Inspired by the children's song, “There’s A Hole in the Bottom of the Sea,” this song illustrates the constant feeling of missing something. The dichotomy of a children's song melody while mentioning heavier topics of addiction and struggling mental health is an interesting choice. I didn't agree with it at first until I realized the interesting irony of song. While the lyrics are stronger than the melody in this piece, it deserves a listen.

The DJ is Crying for Help

"Oh, hired, hired, can I get hired?/Yeah, I fu**** up, but I did it my way/I'm tryin', tryin', I can start Friday/Gettin' a life's a little like dyin'."

This is another top pick of the entire album for me, ever since it came out as a single all the way from November 2022. As the song title suggests, the singer is crying for help. They don't know what to do or what step to take next. The violin after the chorus ties seamlessly alongside the gang vocals, and the melodies together sound similar to what a panic attack feels like. As someone who has had panic attacks before, it's almost comforting to find a song that illustrates the internal commotion. This is one of the songs where the powerful music production shines through.

I Won't

"So I do what you tell me to and do it to death/But I can't do this sh** again."

This song is meant get your head banging along with its simple drums and rhythm. With the fast-paced singing, it feels like all the thoughts in the singer's head are finally getting out and recognizing the emotions and ideas they had been holding back. It's a thought-train song — a great song to simply just vibe and sing along with.

Steve's Going to London

"While you try to find some meaning in your life before you die/Here's a bunch of random sh** to waste your time."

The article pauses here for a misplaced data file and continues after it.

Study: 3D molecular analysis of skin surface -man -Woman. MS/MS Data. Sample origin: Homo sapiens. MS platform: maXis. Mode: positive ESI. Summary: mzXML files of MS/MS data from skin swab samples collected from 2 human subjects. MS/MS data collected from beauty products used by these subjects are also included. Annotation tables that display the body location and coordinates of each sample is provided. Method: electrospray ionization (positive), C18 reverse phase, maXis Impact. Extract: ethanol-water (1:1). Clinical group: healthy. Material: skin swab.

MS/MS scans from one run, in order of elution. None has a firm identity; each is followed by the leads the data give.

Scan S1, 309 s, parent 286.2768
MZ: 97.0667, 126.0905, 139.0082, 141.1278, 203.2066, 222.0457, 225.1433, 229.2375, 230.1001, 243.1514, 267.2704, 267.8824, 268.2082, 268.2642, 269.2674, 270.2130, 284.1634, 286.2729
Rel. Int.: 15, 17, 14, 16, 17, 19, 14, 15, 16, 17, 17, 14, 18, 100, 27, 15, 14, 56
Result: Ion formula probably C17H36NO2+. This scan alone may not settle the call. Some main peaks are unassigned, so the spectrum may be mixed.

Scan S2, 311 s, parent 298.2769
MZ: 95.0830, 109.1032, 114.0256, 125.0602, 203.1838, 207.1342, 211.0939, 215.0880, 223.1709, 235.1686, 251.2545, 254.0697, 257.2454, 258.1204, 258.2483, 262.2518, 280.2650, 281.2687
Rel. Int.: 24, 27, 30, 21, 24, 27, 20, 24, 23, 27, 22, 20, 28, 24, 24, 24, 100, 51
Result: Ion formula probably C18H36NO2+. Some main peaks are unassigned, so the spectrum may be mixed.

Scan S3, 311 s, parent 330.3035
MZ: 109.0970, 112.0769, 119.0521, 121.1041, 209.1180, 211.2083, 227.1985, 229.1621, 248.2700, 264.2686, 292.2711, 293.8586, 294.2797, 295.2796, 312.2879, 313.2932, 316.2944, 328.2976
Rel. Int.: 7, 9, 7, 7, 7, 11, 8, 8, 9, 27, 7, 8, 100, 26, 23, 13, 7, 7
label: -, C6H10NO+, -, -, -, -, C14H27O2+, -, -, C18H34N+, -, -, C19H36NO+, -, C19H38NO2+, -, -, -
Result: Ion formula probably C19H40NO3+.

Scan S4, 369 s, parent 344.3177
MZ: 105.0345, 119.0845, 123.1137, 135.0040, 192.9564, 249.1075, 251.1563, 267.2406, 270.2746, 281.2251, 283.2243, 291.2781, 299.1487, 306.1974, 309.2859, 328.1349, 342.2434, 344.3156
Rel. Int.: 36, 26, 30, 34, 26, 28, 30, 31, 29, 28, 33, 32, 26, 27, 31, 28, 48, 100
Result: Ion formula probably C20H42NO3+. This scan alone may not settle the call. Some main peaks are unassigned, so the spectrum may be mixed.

This song didn't sell me at first because, unlike the rest of the album, it didn't have the same emotional hold or bigger meaning. But that's part of the point — it serves as the album's brain-empty track: a song about writing song. Add in the gang vocals bringing the song together, and it is a fun listen overall.

God is Really Real

"God is really real when you really, really need Him/Karma just appears when you suddenly believe it." 

This is the most emotional song of the album. Whether you are religious or not, "God is Really Real" highlights the desparation one feels when a loved one is close to the end. You hear it in Jack's vocals, and you hear it in the rise of the guitars and choir. It's a beautiful track for anyone who has ever lost someone.


"So if this is me, then I'll do my best/I'll take all the sh** so you'll never have to/You can be you, and I'll be the rest/Yeah, maybe that's who the h*** I am."

The ultimate conclusion to the album is incredible. While on the first listen it feels as though two songs are strung into one, it works in the context of "The Maybe Man" as a whole. He is able to reflect on what he learned — the value of connection, creativity and constant growth  — and say so in both a warm, guitar-driven piece and a larger-than-life ballad all tied in one song.

One of my favorite aspects of the song is after Jack repeats how "you" need to get better, he states, "I gotta get better; I'm all that I've got." To me, this alludes that there is a part of The Maybe Man in each of us; when we get lost in life, we all need to be reminded that we have to keep going at whatever pace is best for us.

Column: ‘Happy Place’ for ‘Book Lovers’

This photo displays the front cover of Emily Henry’s “Happy Place.” Henry’s dependable annual release takes readers through a bubbly summer romance. With its adorable Maine summer house location and playful friend group dynamic, the couples were so fun to get to know. Photo Source: Image from Official Emily Henry Site.

With the exception of school-assigned summer reading books, summer is a time when it’s acceptable to primarily read “trashy” romances. I indulged in my own fair share this summer; to save face, I’ll pretend that my fixation on these books was purely for “research,” considering I flew through 23 of them in seven weeks.